The low level negotiations have largely ignored previous such Iranian overtures
Iranâs Foreign Minister Ali Akbar Salehi said TehranÂ recognizes Western concernsabout its nuclearÂ programÂ and is âreadyâ to âremove all these worriesâ if there is reciprocation from Washington.
âIâm optimistic about âŚ the future outcome of the talks of the P 5+1, but we have to be a little patient and be cautious in our rhetoric and reactions and keep our limits,â SalehiÂ toldÂ Al-Monitor. âIâm of the view that there is a way out based on a win-win situation.â
âAlthough we see no justification for the worries of the 5+1 vis-Ă -vis our peaceful nuclear activities, âŚ we recognize their worries and we are ready to mitigate and alleviate âÂ recognize mechanisms internationally to remove all these worries,â he said. âBut at the same time, we expect in return they also recognize our full rights to peaceful nuclear activities including the right to enrichment and thecompleteÂ fuel cycle.â
While the International Atomic Energy Agency (IAEA) is again making headlineswarningÂ about an expanding Iranian nuclear enrichment program, âsenior ObamaadministrationÂ officials,â reports theÂ Wall Street Journal, âsay the 2007 National Intelligence Estimateâ which found Iran had dismantled its weapons program in 2003 and had not restarted it, âremains accurate.â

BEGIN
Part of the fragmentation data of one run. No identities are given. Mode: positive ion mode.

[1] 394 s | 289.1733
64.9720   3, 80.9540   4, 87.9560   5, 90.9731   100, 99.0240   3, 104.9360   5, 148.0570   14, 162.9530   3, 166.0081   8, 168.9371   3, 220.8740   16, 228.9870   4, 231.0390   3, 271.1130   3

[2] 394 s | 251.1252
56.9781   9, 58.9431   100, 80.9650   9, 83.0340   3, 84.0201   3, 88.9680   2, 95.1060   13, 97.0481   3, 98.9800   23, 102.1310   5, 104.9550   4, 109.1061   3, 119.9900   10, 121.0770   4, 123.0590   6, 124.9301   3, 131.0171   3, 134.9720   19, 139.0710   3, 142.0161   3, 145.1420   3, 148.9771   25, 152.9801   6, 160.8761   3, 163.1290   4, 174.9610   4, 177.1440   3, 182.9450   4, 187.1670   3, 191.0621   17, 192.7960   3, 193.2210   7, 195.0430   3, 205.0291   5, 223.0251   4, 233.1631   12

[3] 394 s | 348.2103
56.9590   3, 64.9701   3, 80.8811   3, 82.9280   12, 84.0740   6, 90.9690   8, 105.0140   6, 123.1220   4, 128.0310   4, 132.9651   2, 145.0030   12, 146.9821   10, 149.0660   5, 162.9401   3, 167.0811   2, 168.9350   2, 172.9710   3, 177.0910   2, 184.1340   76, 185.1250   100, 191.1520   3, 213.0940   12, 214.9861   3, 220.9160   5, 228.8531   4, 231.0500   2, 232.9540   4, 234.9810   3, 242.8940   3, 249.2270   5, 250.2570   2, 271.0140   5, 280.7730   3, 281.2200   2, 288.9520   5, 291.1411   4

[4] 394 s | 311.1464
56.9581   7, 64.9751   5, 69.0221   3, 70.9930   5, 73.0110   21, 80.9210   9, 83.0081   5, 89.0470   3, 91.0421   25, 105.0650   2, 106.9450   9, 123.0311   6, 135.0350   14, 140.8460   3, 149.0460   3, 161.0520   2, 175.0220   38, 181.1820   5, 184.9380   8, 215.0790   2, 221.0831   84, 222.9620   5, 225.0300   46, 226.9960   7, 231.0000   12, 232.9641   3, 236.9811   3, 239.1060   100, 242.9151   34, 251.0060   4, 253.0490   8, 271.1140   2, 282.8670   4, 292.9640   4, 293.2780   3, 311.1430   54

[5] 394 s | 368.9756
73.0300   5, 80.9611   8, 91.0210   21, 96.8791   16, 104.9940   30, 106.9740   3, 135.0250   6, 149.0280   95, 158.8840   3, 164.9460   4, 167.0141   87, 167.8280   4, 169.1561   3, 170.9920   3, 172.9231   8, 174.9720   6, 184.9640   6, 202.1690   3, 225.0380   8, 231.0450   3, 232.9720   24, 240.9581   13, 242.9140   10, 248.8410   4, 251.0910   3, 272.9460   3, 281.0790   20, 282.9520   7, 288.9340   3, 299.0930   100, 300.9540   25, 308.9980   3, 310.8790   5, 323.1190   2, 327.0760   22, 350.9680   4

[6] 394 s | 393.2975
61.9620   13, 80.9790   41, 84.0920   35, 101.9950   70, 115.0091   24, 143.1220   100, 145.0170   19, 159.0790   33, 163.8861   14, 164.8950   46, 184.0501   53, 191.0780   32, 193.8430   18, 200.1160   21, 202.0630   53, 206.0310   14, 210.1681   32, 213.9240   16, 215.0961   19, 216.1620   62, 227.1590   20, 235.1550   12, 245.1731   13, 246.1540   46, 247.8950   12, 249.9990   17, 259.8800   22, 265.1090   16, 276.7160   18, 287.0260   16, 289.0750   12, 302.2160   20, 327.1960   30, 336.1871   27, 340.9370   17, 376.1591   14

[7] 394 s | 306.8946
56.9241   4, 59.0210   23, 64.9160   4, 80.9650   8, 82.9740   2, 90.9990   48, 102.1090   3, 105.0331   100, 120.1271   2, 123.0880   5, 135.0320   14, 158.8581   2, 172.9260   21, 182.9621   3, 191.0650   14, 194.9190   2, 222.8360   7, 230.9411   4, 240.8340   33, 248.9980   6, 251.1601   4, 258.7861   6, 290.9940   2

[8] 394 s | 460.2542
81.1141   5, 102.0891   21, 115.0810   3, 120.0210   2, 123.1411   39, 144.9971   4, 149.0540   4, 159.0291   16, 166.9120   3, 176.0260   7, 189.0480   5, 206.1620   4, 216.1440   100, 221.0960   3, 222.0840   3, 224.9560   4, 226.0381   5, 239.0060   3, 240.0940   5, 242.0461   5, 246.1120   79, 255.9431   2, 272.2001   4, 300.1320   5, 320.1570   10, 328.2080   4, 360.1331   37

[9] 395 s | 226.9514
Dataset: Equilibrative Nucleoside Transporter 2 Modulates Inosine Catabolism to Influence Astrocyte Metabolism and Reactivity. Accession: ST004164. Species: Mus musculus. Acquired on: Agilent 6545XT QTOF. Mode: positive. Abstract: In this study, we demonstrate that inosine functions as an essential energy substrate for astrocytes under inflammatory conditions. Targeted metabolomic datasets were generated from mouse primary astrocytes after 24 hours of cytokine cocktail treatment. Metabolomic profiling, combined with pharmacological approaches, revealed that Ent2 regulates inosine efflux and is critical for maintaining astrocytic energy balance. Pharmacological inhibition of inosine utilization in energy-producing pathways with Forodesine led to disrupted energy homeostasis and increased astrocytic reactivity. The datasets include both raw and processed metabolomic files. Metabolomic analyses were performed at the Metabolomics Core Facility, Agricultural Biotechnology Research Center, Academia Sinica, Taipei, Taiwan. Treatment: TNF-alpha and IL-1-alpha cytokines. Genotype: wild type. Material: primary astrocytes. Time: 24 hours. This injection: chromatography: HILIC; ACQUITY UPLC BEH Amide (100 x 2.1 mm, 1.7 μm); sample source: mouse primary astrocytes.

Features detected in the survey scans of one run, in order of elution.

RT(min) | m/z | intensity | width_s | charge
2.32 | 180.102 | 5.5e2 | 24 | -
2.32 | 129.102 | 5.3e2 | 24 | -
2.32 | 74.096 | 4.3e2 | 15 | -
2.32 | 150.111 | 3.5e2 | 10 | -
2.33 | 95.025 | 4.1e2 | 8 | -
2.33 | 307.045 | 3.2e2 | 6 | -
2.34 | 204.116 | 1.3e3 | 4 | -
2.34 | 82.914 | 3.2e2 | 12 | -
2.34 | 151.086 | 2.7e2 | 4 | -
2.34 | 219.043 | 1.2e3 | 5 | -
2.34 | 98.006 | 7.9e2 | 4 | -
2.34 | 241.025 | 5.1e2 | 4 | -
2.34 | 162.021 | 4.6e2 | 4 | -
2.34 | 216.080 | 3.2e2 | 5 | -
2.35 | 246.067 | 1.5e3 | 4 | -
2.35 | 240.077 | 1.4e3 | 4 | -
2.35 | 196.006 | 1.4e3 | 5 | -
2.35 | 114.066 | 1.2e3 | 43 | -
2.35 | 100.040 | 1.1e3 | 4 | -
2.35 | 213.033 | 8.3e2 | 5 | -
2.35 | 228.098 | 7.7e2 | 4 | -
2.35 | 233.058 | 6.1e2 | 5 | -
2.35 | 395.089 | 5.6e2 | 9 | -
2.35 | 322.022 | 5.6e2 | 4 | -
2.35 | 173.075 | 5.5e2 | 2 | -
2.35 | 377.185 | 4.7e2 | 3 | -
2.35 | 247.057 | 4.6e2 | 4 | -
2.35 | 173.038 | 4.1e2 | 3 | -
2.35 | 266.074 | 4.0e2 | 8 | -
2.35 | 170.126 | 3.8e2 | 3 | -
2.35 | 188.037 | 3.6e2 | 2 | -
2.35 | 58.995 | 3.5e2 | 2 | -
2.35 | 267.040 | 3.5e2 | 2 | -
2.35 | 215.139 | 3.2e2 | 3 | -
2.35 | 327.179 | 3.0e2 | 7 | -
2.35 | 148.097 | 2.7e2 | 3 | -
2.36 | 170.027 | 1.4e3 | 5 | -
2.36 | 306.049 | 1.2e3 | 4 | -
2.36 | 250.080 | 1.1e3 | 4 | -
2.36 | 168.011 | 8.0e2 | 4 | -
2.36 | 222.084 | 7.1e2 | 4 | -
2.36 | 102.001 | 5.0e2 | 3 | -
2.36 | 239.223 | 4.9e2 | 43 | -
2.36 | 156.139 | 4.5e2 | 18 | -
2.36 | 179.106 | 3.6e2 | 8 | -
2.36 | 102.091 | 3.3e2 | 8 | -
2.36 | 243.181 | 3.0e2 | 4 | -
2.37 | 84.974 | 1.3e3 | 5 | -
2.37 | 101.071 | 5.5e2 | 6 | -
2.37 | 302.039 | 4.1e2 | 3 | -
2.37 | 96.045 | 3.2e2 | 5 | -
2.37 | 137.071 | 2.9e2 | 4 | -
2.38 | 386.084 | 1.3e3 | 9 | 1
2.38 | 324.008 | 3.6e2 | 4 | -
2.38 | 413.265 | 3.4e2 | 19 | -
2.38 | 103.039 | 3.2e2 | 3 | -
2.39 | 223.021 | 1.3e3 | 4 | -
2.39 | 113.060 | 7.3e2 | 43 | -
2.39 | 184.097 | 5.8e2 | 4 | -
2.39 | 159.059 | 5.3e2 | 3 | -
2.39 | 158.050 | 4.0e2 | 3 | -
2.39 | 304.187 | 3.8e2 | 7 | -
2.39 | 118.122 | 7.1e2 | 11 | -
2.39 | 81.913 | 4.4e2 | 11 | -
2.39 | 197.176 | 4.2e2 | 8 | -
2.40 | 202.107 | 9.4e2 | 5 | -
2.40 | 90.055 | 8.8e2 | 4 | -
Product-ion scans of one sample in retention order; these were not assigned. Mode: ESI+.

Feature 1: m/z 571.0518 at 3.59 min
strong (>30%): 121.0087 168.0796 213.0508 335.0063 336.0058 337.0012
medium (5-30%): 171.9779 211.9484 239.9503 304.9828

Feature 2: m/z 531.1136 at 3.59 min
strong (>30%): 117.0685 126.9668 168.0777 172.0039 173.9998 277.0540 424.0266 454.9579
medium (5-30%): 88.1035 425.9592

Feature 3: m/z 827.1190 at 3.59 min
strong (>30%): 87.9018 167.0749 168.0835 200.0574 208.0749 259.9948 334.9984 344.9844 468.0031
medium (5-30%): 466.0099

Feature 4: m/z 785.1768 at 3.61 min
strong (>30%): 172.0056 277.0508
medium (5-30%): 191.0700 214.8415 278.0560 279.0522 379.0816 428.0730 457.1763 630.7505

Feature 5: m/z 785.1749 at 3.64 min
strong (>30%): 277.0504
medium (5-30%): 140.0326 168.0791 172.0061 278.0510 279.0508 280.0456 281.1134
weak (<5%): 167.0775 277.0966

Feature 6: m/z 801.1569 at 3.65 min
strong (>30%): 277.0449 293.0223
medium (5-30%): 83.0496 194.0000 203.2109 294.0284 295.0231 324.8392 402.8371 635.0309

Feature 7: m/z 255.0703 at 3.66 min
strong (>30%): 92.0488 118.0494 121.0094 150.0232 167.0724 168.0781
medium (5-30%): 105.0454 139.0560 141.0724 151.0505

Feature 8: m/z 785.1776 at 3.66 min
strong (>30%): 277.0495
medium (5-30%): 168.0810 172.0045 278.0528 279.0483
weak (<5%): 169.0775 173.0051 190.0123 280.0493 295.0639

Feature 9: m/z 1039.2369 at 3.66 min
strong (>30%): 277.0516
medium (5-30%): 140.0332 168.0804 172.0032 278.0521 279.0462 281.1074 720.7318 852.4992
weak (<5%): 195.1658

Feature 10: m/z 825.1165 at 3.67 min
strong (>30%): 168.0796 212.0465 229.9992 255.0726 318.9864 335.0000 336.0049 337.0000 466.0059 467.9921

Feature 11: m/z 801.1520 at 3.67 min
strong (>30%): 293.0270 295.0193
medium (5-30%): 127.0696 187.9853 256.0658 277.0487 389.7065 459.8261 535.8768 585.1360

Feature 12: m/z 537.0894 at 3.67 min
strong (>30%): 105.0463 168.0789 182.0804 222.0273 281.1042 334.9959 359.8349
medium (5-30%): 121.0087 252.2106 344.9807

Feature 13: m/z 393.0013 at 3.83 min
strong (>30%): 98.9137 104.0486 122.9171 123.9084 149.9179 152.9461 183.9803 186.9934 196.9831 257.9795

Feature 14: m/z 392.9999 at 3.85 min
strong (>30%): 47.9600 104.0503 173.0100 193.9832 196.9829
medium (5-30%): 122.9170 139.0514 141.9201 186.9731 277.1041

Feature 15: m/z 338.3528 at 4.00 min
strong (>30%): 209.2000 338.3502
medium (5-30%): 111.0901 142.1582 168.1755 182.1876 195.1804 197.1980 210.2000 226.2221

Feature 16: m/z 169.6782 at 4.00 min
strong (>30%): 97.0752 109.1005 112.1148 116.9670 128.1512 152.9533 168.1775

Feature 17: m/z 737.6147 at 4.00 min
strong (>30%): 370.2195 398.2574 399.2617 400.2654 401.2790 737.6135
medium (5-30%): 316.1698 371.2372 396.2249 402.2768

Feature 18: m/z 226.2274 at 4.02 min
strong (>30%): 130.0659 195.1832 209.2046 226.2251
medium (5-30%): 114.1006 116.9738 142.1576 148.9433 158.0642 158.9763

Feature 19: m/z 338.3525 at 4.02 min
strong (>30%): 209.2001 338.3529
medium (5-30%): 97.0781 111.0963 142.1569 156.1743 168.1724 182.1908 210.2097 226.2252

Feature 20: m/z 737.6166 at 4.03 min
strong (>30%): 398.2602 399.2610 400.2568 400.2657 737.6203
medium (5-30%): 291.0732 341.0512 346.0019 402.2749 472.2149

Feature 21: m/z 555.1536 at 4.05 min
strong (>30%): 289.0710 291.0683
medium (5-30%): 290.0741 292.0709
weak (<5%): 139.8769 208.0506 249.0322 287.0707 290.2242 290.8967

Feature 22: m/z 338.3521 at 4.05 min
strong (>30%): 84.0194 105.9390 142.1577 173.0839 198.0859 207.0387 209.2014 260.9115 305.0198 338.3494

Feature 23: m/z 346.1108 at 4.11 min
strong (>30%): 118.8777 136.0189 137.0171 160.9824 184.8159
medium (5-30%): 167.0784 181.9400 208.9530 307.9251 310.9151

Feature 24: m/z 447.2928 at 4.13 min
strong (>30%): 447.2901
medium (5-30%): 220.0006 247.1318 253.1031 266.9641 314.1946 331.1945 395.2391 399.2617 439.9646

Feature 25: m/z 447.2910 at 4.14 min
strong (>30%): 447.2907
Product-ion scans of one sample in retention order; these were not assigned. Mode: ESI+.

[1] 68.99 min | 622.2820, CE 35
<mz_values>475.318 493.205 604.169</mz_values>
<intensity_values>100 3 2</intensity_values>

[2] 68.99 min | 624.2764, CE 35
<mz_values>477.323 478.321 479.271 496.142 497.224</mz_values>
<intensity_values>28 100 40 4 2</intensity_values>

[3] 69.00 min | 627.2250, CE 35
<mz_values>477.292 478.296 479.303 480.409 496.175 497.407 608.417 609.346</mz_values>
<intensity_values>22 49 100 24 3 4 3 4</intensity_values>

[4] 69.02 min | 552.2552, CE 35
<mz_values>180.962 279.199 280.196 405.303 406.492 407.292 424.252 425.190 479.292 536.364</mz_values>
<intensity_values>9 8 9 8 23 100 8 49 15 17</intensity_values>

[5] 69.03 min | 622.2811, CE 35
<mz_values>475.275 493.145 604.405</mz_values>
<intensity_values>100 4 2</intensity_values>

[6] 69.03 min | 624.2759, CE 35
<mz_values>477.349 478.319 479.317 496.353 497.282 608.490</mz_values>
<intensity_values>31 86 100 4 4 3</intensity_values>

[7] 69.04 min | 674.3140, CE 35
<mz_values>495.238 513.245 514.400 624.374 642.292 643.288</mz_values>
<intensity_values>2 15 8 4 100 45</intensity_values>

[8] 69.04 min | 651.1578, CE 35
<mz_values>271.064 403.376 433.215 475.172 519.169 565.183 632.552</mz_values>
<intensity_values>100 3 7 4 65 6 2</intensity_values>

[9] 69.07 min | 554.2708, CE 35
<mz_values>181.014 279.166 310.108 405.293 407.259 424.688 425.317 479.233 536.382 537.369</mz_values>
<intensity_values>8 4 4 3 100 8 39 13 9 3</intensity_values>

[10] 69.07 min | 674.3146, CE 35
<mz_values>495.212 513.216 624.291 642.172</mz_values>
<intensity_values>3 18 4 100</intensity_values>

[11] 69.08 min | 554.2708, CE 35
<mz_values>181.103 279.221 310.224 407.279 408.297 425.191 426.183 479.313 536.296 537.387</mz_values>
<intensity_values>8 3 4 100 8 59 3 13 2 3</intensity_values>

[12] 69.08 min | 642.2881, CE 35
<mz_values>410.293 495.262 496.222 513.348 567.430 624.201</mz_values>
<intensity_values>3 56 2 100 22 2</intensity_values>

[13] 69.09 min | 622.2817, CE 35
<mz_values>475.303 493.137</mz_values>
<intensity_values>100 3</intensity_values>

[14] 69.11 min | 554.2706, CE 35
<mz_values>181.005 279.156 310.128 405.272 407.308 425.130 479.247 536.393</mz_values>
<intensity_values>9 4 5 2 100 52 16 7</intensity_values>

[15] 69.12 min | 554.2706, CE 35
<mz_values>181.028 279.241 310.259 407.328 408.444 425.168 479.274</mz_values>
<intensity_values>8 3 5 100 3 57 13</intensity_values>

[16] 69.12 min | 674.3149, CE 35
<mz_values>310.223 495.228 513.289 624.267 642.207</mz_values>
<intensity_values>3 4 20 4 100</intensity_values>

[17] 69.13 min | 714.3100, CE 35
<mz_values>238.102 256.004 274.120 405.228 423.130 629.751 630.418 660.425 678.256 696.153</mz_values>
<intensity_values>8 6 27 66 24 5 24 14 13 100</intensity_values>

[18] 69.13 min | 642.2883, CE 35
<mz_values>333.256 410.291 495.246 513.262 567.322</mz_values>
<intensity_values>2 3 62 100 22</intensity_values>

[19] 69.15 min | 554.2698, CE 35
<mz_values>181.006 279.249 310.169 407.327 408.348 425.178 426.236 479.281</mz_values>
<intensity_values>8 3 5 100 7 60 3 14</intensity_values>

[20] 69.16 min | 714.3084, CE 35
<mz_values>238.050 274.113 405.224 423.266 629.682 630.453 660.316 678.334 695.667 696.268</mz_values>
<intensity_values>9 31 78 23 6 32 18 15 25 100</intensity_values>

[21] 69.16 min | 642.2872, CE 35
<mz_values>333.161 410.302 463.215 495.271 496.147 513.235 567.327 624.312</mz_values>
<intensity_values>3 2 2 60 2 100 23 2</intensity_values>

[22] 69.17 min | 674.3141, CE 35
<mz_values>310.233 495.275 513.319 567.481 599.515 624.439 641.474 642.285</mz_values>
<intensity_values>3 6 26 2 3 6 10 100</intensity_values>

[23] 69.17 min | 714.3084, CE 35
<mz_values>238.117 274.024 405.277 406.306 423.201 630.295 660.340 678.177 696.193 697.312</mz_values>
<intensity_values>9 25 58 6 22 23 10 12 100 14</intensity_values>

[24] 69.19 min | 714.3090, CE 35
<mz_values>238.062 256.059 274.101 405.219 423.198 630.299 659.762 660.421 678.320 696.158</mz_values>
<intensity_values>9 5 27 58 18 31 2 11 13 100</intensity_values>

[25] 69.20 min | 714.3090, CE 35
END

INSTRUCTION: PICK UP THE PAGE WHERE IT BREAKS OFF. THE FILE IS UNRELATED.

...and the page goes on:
Indeed, experts haveÂ agreedÂ with the military and intelligence consensus that Iran has no nuclear weapons program and presents no imminent threat. Salehiâs statement is yet another diplomatic overture that the Obama administration has failed to capitalize on.
So far, the US-led P5+1 group has made overly strict demands on Iran while continuing aggressive military and economic postures. Iran, on the other hand, has offered a measured proposal which the West balked at and rejected.
In Moscow, the Iranians offered a proposal thatÂ included agreeing to halt uraniumenrichmentÂ to 20 percent, to more fully cooperate with international inspections, and to âoperationalizeâ the Supreme Leaderâs fatwa against nuclear weapons. In exchange, Iran asked for easing economic sanctions and international recognition for Iranâs right to have a peaceful nuclear program under the Nuclear Non-Proliferation Treaty.
The proposal from the P5+1 demanded that Iran halt 20 percent enrichment, ship out its 20 percent stockpile, and dismantle the highly fortified Fordo enrichment facility. In exchange, the US-led group offered Iran spare parts for its civilian air planes, a pathetic offer that they must have known would not result in much reciprocation.
After the failed talks in 2009 and 2010, wherein Obama ended up rejecting the very deal he demanded the Iranians accept,Â as Harvard professor Stephen Walt has written, the Iranian leadership âhas good grounds for viewing Obama as inherently untrustworthy.â Former CIA analyst Paul Pillar has concurred,Â arguingÂ thatÂ Iran has âample reasonâ to believe, âultimately the main Western interest is in regime change.â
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